Addiction: the continued repetition of behaviour despite adverse consequences


Being a student with an addiction to spending is like being a vegetarian with a craving for meat. Both equally incoherent and very inconvenient.I write this from my Antarctic front room, cold and hungry with 20p ASDA noodles (which I’m horrified to say were 11p last month) planned as my breakfast, lunch and dinner for the next few weeks. How did you get in this situation you may ask? Addiction. Reckless, unruly addiction. The answer of many a homeless person (which I basically am/on my way to) and the cause of all evil. Kind of. Drink? Drugs? No. This is far worse. I’m talking money. Cold, hard dosh and I can’t get enough of it.

Drink and drug addictions are glamourized, pinned to rock icons and soul legends who all share their deep, talented souls in the 27 club. But an addiction to spending? That’s bad. Shallow and greedy, it’s not an addiction, but seen as a dirty habit stemmed from a lack of self-control. Which is all true of course, but it’s an addiction all the same and really should be dealt with sympathy.

Even now after two days of budgeting, I am suffering from withdrawal symptoms. My whole body shakes - which could be because I can’t afford to put the gas on - and my head absolutely kills. My eyes dart back and forth looking for my debit card, any credit card and hopeful signs of discarded pennies. To outsiders it looks as though I am nervously tapping my fingers. But I know the truth – they are pressing invisible buttons, making the movement of my pin number on a card machine. Isn’t this the sign of somebody who needs help?

I wasn’t always like this. I led a happy, carefree childhood, the type of girl who preferred reading books to shopping. But then the books became magazines, and the pages of writing were replaced by pages of adverts. Beautiful models smiled at me from the glossy sheets, promising me that I could look like them if I bought what they had. Beauty writers said that all I needed was this one wonder-product and my life would be complete. They sold me a dream and I bought the lies. Moving to uni meant that all of a sudden there was no-one there to check what I was spending, or to tell me to return unnecessary items and more importantly, it gave me my student loan. Bingo. Card in hand, my Barclays VISA and I soon became inseparable, only ever parting as I handed her over to the shop assistant on our daily Topshop visits.

I was living in a dream world, a land where I was a Sex in the City girl drinking Cosmopolitans whilst carrying beautiful paper bags with equally beautiful clothes inside them. But reality hit when I checked my bank balance for the first time since my loan went in: I was simply a broke student living in Southampton with £27 pound to live off until my next loan. The first few days after this happened, the veracity of what I had done hit home. How could I have been so stupid? I had no money and nothing to show for it. I vowed to change my ways completely, never to buy a single item of clothing again and to be especially savvy with my food shopping. The next day I succeeded in doing my entire weeks shopping for just £9 and even managed a night out for free. But then in a moment of weakness, I bought a KFC, a stash of chocolate and a lemon. And now here I am. A broke student living in Southampton, with £4 until my next loan.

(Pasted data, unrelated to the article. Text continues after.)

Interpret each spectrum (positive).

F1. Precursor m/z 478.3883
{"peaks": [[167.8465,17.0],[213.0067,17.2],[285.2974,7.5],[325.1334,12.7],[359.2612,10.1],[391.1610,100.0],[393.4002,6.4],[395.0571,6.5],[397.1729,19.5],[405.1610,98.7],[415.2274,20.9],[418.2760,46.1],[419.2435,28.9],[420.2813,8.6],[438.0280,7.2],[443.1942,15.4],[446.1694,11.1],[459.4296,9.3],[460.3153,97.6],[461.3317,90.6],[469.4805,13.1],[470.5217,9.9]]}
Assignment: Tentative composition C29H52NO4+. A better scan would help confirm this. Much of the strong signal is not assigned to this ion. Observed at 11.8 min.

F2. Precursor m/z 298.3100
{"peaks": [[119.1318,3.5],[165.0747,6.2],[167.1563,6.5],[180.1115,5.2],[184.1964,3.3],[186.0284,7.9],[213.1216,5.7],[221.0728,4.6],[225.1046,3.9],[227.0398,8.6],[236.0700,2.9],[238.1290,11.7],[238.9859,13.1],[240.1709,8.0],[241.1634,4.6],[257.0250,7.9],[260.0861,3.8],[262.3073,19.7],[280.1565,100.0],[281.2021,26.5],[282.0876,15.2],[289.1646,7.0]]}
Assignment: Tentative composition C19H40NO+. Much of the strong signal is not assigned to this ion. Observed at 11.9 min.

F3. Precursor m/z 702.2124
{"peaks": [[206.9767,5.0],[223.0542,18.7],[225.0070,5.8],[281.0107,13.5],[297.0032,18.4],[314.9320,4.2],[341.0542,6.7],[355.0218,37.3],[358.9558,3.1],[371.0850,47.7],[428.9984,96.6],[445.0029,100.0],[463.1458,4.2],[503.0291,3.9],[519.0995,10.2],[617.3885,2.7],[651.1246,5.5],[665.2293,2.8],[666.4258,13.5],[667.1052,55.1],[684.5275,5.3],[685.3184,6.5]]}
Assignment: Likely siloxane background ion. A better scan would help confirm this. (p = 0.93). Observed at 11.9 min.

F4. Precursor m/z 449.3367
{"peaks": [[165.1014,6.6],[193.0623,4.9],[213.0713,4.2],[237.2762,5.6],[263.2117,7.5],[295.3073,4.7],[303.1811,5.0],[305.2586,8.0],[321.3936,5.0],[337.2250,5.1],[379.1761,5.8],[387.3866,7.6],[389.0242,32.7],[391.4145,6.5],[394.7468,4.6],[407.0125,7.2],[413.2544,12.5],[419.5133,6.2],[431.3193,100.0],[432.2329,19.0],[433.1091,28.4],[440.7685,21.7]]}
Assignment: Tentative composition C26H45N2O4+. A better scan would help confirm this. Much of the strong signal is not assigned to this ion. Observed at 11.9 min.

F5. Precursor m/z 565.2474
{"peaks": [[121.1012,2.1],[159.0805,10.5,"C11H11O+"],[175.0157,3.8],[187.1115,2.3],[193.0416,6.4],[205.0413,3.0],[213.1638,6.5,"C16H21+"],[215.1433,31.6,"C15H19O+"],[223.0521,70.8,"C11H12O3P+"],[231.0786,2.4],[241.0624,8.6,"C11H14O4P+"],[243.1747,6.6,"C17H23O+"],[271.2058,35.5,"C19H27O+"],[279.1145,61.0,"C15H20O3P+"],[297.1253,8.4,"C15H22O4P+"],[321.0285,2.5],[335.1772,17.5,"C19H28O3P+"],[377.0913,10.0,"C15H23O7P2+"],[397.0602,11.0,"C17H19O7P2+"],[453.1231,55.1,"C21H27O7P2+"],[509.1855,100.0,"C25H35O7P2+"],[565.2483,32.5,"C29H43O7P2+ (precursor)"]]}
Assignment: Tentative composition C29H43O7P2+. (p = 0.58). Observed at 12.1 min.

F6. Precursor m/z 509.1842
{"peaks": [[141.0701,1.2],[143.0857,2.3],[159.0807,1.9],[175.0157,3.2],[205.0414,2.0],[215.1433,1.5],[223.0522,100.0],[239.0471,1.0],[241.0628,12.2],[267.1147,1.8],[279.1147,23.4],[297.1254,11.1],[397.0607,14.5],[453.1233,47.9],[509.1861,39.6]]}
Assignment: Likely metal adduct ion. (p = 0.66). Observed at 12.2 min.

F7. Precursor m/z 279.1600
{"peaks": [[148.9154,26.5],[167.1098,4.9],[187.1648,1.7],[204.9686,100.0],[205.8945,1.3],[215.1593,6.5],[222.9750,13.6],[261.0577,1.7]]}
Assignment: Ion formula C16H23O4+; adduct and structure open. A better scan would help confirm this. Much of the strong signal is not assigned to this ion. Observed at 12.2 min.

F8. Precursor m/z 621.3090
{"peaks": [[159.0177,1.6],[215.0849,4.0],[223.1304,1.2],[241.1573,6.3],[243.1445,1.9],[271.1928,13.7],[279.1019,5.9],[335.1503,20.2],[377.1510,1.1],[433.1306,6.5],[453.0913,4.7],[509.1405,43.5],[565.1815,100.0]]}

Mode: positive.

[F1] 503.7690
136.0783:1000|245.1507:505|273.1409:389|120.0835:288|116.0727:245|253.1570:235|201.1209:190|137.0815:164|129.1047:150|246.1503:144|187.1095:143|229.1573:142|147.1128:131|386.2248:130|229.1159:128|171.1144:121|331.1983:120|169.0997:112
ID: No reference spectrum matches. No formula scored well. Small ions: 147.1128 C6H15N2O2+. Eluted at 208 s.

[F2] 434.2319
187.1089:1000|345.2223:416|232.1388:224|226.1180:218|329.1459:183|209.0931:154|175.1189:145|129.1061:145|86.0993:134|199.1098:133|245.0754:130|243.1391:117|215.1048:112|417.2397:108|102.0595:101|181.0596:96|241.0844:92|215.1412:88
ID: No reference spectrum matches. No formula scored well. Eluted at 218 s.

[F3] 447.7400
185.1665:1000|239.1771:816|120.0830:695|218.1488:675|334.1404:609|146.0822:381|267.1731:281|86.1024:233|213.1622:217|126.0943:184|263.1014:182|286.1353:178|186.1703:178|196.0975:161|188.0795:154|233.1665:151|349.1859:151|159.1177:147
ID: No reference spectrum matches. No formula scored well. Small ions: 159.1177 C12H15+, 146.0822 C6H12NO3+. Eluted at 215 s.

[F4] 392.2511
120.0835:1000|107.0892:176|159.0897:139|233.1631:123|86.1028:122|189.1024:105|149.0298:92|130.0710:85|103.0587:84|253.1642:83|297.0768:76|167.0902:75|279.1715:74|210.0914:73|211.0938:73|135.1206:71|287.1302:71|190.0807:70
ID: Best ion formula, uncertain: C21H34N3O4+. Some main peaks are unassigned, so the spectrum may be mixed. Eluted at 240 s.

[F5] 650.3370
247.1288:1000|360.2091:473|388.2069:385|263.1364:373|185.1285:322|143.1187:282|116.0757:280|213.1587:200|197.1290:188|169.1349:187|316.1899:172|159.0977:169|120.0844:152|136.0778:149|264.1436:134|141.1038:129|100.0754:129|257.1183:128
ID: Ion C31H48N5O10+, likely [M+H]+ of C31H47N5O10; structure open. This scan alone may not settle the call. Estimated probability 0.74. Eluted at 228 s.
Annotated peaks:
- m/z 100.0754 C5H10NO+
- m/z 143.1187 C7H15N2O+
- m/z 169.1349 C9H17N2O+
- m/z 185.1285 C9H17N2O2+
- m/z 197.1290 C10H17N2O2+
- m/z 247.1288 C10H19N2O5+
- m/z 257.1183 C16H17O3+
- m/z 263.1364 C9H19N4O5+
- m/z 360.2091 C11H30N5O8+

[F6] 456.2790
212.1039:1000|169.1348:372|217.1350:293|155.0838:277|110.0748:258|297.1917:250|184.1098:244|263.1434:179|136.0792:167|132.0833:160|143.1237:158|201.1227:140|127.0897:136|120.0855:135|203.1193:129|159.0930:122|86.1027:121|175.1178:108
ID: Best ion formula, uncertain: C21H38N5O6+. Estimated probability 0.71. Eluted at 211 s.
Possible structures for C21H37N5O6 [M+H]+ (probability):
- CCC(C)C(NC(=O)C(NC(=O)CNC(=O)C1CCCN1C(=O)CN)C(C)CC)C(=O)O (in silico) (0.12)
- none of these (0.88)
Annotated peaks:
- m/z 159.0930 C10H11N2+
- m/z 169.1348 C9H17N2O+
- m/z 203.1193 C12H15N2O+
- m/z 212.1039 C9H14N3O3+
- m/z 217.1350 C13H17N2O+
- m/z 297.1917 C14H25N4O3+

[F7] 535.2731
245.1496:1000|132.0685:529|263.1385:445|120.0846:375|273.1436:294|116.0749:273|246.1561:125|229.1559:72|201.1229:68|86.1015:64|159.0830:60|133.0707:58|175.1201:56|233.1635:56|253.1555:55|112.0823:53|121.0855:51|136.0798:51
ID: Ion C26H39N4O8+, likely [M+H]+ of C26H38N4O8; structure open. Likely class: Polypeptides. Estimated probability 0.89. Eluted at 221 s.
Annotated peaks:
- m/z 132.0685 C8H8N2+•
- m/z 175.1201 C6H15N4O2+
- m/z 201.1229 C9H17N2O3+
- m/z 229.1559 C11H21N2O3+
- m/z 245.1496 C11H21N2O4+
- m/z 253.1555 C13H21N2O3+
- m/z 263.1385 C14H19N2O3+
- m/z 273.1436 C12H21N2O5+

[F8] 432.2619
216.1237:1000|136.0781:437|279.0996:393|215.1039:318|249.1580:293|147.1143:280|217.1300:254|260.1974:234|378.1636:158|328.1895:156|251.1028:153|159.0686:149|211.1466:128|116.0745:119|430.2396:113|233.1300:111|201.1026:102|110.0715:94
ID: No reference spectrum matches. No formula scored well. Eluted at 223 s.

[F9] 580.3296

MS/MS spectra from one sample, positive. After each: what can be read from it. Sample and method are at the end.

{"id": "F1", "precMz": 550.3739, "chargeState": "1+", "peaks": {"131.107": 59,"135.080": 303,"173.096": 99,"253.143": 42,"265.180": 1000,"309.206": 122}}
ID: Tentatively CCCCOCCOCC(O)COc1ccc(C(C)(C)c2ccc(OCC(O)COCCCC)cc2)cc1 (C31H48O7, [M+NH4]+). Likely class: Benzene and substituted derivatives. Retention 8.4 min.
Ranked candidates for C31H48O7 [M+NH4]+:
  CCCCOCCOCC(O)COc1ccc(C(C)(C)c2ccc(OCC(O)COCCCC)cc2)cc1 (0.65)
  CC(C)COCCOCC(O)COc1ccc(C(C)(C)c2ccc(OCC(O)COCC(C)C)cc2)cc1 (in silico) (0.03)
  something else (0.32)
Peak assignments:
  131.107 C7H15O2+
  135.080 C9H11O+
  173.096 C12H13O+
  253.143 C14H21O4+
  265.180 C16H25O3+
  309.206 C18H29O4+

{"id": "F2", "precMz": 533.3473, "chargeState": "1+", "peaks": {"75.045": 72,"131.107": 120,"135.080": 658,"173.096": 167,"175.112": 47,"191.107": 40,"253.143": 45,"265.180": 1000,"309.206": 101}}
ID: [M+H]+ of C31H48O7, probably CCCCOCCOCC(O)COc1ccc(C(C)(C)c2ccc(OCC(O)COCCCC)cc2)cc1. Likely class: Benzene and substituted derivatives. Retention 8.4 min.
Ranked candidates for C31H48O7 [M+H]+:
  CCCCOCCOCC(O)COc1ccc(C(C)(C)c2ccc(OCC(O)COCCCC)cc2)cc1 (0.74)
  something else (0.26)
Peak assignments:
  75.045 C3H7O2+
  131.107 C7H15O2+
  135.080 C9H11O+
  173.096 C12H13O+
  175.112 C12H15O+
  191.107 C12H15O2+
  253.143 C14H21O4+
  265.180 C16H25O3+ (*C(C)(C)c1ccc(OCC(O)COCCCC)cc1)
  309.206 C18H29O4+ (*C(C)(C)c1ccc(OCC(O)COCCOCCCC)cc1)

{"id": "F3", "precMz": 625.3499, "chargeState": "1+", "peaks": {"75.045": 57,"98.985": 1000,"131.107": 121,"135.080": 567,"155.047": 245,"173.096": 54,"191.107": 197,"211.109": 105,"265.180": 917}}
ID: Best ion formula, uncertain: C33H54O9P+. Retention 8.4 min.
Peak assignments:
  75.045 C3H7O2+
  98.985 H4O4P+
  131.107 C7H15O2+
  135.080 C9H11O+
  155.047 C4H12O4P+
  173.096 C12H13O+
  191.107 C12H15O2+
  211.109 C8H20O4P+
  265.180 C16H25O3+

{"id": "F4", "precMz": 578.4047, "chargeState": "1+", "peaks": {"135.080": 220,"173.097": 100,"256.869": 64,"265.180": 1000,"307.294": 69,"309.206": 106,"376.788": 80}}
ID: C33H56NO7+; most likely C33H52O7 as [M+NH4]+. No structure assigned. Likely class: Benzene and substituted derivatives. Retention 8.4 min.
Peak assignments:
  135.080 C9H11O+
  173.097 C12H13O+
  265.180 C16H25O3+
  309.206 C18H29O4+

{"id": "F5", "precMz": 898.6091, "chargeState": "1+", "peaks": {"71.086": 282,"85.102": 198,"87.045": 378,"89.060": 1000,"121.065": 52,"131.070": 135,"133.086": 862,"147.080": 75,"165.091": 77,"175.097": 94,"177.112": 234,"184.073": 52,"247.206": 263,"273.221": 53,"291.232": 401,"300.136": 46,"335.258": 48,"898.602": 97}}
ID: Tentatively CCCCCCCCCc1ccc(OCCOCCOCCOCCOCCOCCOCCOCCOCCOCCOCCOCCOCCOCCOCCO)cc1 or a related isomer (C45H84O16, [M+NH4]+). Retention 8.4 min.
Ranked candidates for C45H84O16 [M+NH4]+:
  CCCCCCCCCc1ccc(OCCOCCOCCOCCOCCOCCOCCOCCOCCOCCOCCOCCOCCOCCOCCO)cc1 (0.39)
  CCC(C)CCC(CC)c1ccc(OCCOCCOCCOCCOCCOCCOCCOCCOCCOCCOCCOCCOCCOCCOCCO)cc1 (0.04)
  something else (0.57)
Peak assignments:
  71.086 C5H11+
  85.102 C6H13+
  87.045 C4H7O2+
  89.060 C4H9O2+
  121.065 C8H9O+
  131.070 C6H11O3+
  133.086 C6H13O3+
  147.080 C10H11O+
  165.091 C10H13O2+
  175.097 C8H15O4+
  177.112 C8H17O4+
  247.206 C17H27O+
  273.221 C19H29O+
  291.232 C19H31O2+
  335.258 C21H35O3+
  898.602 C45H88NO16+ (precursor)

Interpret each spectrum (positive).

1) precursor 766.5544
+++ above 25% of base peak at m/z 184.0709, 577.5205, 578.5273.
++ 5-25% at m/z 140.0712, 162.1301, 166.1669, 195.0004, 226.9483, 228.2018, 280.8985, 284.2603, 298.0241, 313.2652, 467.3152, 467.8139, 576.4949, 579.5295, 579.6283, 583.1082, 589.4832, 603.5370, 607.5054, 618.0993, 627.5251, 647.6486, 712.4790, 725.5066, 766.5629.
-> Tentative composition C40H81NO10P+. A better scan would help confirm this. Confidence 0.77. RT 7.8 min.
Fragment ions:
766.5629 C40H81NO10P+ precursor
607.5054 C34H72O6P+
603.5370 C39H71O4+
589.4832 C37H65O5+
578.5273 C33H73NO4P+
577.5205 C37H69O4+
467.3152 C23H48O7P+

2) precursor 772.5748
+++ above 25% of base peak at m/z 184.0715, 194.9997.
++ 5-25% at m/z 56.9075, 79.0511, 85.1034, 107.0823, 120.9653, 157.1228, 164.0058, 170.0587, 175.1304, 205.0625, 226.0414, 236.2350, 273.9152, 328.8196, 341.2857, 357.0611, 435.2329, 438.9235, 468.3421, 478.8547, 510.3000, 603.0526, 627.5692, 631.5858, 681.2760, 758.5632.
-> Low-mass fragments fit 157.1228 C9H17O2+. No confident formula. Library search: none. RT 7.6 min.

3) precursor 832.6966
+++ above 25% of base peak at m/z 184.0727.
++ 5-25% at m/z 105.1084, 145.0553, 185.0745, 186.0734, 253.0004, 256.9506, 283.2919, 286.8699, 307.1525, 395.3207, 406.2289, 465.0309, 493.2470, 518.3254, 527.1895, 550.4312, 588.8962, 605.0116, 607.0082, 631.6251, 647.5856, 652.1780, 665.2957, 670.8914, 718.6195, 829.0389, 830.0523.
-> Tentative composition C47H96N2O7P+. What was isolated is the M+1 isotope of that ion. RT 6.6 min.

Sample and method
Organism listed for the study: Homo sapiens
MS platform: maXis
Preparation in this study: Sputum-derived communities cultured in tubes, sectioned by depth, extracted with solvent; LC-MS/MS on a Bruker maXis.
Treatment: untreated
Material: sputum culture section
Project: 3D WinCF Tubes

Rather than continue to sit around in a state of despair, I have decided to compose a list of what good has come out of this. Every cloud has a silver lining after all (although it would be nice if that lining was made up of silver coins). Firstly, I think we can all agree that I have learnt a vital life lesson here. The value of money is something my mum will be thrilled to know I have learnt, albeit the hard way. Being unable to ask my parents for help has definitely made me more independent, so I’m halfway there on being a Sex and the City girl. Secondly, this should mean that next term I hopefully won’t be making the same mistake as I’ve realised how much unnecessary money I waste. e of money is something, ith my food shop

And finally making mistakes and learning from them is part of student life and growing up. Going a bit crazy while you’re young is something that we can look back and laugh at when we’re old and wise. I’m not saying we should specifically do stupid things so that our future selves have something to crack at, but hey, if it means I’m still laughing when I’m 50 then that’s good enough for me.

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  1. I totally hear you, as a broke student also in Southampton I'm now into my overdraft! My loan's minimal anyway so I just tell myself I'd rather enjoy myself and be in my overdraft than be miserable budgeting my last £100 after bills to last me until my next month. Nuh-uh, nobody ain't got time for that! xx

  2. Outstanding piece of journalism, ...........amazing, schmazing writing at its best, quirky, funny and sad but true..................................................... u go gurl.............................